Dynamic Vision Sensor (DVS) - asynchronous temporal contrast silicon retina

Application Areas Advantages Functionality Temporal resolution and latency Dynamic Range System Integration Simulation

Technology Briefing

Conventional vision sensors see the world as a series of frames. Successive frames contain enormous amounts of redundant information, wasting memory access, RAM, disk space, energy, computational power and time. In addition, each frame imposes the same exposure time on every pixel, making it difficult to deal with scenes containing very dark and very bright regions.

The Dynamic Vision Sensor (DVS) solves these problems by using patented technology that works like your own retina. Instead of wastefully sending entire images at fixed frame rates, only the local pixel-level changes caused by movement in a scene are transmitted – at the time they occur. The result is a stream of events at microsecond time resolution, equivalent to or better than conventional high-speed vision sensors running at thousands of frames per second. Power, data storage and computational requirements are also drastically reduced, and sensor dynamic range is increased by orders of magnitude due to the local processing.

Application Areas

  • Surveillance and ambient sensing
  • Fast Robotics: mobile, fixed (e.g. RoboGoalie)
  • Factory automation
  • Microscopy
  • Motion analysis, e.g. human or animal motion
  • Hydrodynamics
  • Sleep research and chronobiology
  • Fluorescent imaging
  • Particle Tracking


Conventional high-speed vision systemsDVSDVS Benefits
Requires fast PC Works with any laptop Lower costs
Lower power consumption
Extremely large data storage (often several TB)
Highly redundant data
Low storage requirements
No redundant data
Lower costs
More portable
Easier and faster data management
Custom interface cards Webcam-sized, USB2.0
Java API
More portable
Easier programming
Batch-mode acquisition
Off-line post-processing
Real-time acquisition
Extremely low latency
Continuous processing
No downtime, lower costs
Low dynamic range, ordinary sensitivity
Needs special bright lighting (lasers, strobes, etc.) for short exposure times
High sensitivity
No special lighting needed
Lower costs
Simpler data acquisition
Limited dynamic range, typically 50 dB Very high dynamic range (120 dB) Usable in more real-world situations


The DVS functionality is achieved by having pixels that respond with precisely-timed events to temporal contrast. Movement of the scene or of an object with constant reflectance and illumination causes relative intensity change; thus the pixels are intrinsically invariant to scene illumination and directly encode scene reflectance change .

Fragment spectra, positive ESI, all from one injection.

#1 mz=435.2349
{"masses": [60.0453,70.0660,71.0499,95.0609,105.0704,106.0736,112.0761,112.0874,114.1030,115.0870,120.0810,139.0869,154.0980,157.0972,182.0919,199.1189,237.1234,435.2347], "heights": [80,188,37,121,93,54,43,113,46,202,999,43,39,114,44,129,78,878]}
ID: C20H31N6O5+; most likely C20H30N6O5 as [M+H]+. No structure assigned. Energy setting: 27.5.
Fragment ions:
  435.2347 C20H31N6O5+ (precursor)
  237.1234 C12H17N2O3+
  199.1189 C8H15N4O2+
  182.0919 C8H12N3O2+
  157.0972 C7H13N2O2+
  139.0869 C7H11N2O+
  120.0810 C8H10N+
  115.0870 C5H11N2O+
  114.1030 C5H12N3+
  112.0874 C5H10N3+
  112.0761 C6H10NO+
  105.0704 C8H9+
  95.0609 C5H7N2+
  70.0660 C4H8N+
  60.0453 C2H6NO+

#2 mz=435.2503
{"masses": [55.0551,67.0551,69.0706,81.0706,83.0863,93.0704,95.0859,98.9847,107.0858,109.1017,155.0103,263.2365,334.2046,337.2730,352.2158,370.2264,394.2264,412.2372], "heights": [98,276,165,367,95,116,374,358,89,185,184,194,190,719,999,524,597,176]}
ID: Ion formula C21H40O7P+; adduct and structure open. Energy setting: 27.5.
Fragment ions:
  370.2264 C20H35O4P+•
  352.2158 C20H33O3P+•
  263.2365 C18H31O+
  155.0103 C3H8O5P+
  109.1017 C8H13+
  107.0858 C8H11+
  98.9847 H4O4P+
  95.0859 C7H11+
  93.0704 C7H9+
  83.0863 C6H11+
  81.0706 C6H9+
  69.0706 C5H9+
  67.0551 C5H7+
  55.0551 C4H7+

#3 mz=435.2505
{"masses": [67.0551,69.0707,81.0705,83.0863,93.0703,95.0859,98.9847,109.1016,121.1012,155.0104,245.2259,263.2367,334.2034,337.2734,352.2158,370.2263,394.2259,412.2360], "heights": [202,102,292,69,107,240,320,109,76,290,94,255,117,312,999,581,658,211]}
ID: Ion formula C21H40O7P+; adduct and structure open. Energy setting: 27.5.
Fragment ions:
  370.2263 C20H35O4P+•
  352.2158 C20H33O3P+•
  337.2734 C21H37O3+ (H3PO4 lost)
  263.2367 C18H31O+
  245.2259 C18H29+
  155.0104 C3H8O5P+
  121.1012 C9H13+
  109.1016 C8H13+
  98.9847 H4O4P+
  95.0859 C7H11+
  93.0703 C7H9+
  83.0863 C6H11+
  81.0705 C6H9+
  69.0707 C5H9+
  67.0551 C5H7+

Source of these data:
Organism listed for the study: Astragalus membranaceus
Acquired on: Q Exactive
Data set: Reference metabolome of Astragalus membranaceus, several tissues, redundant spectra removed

Principle of operation 

Temporal resolution and latency

The events are output asynchronously and nearly instantaneously on an Address-Event bus, so they have much higher timing precision than the frame rate of a frame-based imager. This is shown by these recording from a spinning disk painted with wedges of various contrasts. The disk spins at 17 rev/sec, and the events are painted with colored-time in the right image. Our measurements show that we can often achieve a timing precision of 1 us and a latency of 15 us with bright illumination. Because there are no frames, the events can be played back at any desired rate, as shown in the right video. The low latency is very useful for robotic systems, such as the pencil balancing robot.

Temporal resolution High speed video

Dynamic range

Because the pixels locally respond to relative change of intensity, the device has a large intra-scene dynamic range. This wide dynamic range is demonstrated by the Edmund gray scale chart, which is differentially illuminated by a ratio of 135:1 – a 42dB illumination ratio, which means a normal high-quality CCD based device like the Nikon 995 used below must either expose for the bright or dark part of the image to obtain sensible data. Most of the vision sensor pixels still respond to the 10% contrast steps in both halves of the scene. The rightmost data is captured under 3/4 moon with a high contrast scene. Under these conditions the photocurrent is <20% of the photodiode leakage current, but the low threshold mismatch still allows a good response.

DVS Wide dynamic range  DVS Wide dynamic range
DVS operating under moonlight


System integration

The DVS is integrated with a USB2.0 high-speed interface that plugs into any PC or laptop. The host software presently stands at >200 Java classes. The open source jAER software project lets you render events in a variety of formats, capture them, replay them, and most important, process them using events and their precise timing.


The DVS128 is modeled in the robotic simulation software V-REP (since release 3.0.4) by Coppelia Robotics.